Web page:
This track also includes Jason Harnell on drums who solos over the ending material, Storm Nilson on Guitar and  David J. Carpenter on acoustic bass guitar.

Unfortunately the final arrangement of the piece never got recorded, which had developed during live performances and rehearsals over the year after the recording. The pdf of the score shows the changes that where made.

Paris Commune Score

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3. Enigma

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The Impetus:

Enigma was partially inspired by the Theo Bleckman album “Origami”.  A few of the compositions from that album have a beautiful open quality, the voice adding a transparency to the melodic material which I find very captivating.  On Enigma, Sara Gazarek sang the melody in unison with me.  She has a very pure and gentle voice which blends nicely with the saxophone.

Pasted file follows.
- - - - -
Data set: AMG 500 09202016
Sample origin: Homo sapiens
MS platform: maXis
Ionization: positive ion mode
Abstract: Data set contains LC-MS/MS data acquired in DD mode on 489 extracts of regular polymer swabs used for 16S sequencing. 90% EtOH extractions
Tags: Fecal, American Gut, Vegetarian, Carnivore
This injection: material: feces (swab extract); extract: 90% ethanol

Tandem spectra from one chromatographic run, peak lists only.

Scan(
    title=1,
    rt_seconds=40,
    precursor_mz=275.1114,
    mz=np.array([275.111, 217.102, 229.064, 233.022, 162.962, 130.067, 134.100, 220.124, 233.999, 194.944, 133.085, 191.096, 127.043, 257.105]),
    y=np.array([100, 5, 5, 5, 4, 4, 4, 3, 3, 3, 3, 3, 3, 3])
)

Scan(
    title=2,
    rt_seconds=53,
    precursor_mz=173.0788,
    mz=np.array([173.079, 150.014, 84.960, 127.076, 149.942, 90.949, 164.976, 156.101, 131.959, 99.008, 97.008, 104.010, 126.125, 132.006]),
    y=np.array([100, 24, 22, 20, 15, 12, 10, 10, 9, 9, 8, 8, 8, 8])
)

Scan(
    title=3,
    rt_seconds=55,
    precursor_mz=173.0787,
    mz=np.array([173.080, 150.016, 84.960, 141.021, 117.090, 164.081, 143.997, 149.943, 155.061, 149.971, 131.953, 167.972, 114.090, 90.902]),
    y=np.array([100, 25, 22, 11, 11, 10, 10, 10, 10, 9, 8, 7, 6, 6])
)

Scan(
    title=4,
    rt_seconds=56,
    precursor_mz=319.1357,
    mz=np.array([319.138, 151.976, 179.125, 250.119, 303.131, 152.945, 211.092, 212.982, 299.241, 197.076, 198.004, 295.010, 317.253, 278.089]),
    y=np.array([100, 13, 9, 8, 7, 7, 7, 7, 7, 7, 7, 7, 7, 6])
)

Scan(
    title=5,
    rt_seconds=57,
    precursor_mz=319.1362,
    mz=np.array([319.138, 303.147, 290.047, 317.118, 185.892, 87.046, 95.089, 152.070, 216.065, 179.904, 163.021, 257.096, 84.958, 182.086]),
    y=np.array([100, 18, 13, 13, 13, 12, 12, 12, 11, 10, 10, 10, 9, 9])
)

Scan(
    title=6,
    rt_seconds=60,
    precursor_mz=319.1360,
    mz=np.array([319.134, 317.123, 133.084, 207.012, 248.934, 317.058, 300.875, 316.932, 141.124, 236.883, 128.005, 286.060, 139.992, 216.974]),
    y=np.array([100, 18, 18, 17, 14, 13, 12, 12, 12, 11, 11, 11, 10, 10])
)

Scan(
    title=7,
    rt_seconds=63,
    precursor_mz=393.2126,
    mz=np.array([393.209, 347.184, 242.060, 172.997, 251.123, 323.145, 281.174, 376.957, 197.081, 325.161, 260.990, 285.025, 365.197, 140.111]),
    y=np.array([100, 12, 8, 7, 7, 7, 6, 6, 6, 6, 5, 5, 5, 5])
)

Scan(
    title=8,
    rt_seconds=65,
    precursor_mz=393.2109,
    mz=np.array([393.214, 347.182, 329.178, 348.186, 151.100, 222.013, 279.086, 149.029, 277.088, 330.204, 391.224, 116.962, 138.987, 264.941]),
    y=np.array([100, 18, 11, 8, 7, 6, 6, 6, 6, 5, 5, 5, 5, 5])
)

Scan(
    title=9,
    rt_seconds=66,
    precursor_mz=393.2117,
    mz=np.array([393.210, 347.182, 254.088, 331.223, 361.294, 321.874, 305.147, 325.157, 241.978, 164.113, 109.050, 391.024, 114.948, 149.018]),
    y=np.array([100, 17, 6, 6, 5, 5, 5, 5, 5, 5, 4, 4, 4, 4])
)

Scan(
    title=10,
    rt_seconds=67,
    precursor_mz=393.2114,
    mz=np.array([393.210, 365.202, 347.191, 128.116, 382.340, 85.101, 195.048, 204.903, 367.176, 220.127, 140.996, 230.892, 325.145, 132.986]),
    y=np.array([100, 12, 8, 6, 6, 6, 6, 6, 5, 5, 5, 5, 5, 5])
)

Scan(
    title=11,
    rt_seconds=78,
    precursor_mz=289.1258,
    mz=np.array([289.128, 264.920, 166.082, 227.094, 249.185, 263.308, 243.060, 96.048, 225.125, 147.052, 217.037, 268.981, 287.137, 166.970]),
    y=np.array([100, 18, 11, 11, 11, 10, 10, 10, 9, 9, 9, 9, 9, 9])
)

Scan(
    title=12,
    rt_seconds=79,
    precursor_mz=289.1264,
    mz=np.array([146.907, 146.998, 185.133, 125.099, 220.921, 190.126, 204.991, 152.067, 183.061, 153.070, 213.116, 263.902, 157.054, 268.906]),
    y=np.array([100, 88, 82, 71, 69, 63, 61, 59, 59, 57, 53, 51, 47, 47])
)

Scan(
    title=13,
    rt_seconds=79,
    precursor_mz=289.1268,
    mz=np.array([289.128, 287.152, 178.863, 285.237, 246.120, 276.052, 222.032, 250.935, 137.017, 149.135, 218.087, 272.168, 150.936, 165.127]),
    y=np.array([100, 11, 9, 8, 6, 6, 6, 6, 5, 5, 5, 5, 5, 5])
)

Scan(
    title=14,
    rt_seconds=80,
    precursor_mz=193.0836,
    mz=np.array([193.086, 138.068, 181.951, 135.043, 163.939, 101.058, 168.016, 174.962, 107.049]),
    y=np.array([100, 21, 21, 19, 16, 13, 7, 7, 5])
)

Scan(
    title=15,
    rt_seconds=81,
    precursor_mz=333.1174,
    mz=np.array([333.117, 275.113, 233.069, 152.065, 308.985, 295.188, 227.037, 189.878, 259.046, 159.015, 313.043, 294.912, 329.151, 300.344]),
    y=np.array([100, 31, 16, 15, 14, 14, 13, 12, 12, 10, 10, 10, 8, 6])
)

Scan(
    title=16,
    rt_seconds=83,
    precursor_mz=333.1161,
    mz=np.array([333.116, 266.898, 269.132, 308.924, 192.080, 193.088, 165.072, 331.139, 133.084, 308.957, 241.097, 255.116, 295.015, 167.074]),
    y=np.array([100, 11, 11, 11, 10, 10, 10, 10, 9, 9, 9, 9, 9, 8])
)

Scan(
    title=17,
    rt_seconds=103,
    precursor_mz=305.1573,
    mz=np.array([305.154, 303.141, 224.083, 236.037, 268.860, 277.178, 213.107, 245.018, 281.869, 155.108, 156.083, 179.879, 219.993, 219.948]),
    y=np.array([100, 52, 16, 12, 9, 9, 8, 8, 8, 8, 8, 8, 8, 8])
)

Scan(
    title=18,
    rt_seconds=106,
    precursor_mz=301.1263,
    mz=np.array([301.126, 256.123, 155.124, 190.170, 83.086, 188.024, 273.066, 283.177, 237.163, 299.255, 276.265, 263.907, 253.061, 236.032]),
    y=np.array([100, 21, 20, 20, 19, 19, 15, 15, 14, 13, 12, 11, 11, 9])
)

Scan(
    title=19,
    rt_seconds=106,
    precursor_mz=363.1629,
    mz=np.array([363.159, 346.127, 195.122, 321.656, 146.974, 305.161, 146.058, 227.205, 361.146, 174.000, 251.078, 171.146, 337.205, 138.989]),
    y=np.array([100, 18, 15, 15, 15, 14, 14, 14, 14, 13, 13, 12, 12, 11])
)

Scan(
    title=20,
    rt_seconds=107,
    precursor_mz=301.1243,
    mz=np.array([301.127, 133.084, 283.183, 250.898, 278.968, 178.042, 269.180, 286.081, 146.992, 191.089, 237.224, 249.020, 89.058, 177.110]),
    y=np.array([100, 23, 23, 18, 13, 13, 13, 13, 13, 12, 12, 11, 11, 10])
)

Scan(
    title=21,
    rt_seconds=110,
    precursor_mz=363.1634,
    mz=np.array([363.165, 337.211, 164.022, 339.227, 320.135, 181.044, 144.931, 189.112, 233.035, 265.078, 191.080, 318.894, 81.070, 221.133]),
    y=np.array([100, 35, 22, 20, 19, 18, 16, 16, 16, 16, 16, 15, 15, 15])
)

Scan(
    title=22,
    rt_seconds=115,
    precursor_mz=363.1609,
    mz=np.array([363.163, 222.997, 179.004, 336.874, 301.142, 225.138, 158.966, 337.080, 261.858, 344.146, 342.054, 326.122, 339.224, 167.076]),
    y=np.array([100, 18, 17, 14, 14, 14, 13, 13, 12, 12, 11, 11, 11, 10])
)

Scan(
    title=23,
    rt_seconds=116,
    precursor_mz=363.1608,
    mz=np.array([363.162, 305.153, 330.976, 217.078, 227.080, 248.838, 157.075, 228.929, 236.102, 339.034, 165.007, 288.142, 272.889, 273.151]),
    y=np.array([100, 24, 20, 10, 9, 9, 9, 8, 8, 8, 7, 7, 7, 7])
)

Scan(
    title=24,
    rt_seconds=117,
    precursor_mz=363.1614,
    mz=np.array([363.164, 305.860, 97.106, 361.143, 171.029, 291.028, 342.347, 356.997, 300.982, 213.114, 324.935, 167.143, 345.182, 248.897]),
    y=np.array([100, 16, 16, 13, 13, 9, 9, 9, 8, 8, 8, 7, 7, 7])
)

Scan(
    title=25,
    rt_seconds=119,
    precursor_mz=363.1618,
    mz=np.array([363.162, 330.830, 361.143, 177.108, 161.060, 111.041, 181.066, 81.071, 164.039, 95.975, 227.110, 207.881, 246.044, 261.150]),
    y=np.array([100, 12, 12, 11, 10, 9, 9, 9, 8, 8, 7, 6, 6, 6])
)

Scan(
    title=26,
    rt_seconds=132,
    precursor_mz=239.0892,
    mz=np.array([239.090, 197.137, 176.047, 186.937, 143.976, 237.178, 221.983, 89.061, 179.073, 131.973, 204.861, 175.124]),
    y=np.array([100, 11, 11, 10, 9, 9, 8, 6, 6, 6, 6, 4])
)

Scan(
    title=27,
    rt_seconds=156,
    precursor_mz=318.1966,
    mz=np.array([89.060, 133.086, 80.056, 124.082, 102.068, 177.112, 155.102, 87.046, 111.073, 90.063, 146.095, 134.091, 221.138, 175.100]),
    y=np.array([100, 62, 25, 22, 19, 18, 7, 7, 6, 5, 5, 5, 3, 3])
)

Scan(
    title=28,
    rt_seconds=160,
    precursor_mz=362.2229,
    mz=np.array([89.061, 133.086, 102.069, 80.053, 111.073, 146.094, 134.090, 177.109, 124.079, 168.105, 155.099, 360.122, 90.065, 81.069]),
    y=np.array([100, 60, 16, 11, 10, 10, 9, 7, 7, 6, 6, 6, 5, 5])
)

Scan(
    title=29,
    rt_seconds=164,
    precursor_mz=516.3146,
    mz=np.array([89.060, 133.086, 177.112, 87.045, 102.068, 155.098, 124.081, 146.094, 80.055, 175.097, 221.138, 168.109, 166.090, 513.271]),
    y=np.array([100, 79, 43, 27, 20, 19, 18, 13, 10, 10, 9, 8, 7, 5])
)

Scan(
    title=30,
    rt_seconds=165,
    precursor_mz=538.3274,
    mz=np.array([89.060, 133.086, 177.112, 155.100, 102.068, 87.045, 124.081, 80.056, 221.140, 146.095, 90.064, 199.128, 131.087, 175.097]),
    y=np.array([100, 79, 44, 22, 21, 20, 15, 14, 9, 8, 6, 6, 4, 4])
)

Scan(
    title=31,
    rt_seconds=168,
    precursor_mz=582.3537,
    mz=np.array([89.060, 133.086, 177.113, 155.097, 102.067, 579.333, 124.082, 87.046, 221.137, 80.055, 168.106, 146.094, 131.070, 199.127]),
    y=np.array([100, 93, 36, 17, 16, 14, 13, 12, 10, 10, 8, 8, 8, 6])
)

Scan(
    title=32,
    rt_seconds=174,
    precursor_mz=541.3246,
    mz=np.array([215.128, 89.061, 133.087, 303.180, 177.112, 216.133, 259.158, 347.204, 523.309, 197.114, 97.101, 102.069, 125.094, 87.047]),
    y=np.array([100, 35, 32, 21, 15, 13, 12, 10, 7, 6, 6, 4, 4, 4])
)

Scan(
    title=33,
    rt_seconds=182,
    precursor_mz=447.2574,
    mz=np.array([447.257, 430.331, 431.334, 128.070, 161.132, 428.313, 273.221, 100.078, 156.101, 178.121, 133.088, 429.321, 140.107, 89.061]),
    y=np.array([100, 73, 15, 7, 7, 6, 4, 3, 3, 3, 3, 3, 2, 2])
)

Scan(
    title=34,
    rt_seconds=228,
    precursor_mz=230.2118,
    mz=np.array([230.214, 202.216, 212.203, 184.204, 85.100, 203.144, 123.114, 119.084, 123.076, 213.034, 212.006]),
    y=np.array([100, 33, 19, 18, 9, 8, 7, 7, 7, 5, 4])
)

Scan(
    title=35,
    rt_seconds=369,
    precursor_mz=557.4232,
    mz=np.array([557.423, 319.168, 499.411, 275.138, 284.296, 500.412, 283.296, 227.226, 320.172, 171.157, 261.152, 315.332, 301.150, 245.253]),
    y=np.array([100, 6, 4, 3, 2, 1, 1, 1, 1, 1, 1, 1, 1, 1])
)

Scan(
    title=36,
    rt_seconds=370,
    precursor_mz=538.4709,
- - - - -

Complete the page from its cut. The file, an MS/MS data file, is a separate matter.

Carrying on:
The composition:

This piece moves through several three part voicings arpeggiated by the group. The melody on the second section breaks away from the voicing and was written freely by ear over the same bass and guitar part.  The solo section is over an Eb pedal.  Sara improvises after the melody while Dave plays a drone and chords simultaneously.

This piece also features Jason Harnell on drums and Joel Peloquin on guitar.

Enigma Score